Environmental Secrets; July 1995; Scientific American Magazine; by Beardsley; 2 Page(s)
The end of the cold war may not have produced a peace dividend, but it could still produce a treasure trove of data. A high-level committee of scientists is pioneering an effort to extract vital environmental measurements from classified information currently being gathered by spy satellites and other sensors. The potential utility of this information far exceeds that of the spy satellite pictures from the 1960s that President Bill Clinton ordered declassi fied this past February. Such access could permit precise assessments of deforestation and of possible indicators of global warming.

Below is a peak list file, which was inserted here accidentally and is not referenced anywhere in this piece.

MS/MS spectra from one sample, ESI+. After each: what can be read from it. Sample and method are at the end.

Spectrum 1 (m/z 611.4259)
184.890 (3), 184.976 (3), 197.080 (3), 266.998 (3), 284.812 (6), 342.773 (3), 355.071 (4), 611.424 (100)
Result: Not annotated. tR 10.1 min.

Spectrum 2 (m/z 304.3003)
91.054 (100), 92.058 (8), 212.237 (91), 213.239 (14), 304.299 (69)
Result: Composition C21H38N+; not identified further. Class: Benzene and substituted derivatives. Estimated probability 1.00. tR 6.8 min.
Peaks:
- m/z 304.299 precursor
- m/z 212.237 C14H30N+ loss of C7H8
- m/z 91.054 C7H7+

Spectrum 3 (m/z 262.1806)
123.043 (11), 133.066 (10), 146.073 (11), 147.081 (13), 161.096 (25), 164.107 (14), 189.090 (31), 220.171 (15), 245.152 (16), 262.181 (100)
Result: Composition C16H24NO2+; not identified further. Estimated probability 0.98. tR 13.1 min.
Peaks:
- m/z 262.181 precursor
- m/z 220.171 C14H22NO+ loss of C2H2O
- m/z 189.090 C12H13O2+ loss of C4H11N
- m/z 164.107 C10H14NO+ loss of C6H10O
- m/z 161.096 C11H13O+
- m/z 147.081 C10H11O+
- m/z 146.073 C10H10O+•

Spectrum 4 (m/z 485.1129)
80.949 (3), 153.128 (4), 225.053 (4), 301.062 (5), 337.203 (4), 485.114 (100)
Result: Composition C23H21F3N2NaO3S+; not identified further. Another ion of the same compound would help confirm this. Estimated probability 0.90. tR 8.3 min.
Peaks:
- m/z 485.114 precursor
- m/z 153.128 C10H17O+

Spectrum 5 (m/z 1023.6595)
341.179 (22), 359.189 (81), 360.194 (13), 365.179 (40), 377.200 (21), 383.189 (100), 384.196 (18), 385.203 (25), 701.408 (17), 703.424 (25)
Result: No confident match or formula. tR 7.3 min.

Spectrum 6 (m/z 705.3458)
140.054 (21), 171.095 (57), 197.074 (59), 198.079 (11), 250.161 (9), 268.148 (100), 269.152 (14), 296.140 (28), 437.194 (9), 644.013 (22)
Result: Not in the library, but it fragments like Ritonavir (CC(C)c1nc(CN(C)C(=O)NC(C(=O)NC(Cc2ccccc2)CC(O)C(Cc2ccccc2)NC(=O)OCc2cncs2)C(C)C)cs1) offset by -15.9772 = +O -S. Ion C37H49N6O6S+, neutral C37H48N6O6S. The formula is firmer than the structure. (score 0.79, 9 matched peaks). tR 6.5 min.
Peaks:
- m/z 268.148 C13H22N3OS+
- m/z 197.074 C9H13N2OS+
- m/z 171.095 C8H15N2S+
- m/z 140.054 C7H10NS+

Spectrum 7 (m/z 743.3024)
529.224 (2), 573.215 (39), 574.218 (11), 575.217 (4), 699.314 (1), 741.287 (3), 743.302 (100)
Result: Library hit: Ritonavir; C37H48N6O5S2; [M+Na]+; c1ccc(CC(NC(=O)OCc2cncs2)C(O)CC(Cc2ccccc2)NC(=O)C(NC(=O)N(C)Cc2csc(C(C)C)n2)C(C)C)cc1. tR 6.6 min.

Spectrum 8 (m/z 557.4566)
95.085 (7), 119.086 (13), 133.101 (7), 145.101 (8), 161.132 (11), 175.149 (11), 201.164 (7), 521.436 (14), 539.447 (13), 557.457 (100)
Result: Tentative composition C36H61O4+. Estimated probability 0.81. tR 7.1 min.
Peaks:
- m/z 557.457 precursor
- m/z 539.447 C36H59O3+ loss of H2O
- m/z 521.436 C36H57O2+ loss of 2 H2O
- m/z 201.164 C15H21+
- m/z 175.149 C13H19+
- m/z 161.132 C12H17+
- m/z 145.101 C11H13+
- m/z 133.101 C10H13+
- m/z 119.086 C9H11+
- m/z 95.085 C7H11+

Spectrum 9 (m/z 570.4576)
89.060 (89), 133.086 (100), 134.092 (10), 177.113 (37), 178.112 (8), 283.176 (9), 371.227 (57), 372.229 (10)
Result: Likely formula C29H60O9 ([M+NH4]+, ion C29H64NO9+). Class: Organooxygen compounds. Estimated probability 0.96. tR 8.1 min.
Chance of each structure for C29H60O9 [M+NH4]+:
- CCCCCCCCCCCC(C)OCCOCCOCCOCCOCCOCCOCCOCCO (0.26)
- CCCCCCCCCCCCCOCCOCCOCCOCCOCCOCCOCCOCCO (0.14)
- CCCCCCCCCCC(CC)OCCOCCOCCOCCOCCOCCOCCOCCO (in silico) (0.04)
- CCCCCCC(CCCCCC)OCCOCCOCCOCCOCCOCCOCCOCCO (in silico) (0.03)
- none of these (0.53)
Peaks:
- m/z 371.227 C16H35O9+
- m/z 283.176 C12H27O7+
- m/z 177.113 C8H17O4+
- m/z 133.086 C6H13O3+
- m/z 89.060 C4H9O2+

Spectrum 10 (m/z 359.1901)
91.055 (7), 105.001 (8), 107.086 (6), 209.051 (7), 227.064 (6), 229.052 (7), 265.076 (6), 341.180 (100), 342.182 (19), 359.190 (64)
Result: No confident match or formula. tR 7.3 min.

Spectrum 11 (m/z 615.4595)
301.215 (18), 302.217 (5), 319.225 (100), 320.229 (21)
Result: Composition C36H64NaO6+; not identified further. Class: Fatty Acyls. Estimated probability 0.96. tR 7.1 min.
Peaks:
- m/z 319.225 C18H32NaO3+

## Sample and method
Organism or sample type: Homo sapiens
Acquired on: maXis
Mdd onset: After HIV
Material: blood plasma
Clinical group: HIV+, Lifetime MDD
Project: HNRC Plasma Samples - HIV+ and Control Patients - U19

The committee studying the secret data is called Medea, after the sorceress of Colchis in Greek mythology. Medea helped Jason of the Argonauts steal the Golden Fleece and became his wife. Jason is, in turn, the name taken by another group of scientists that has for many years provided secret advice to the government on national security issues. (Medea and Jason are united in the person of a shared representative from the Central Intelligence Agency, Linda Zall.)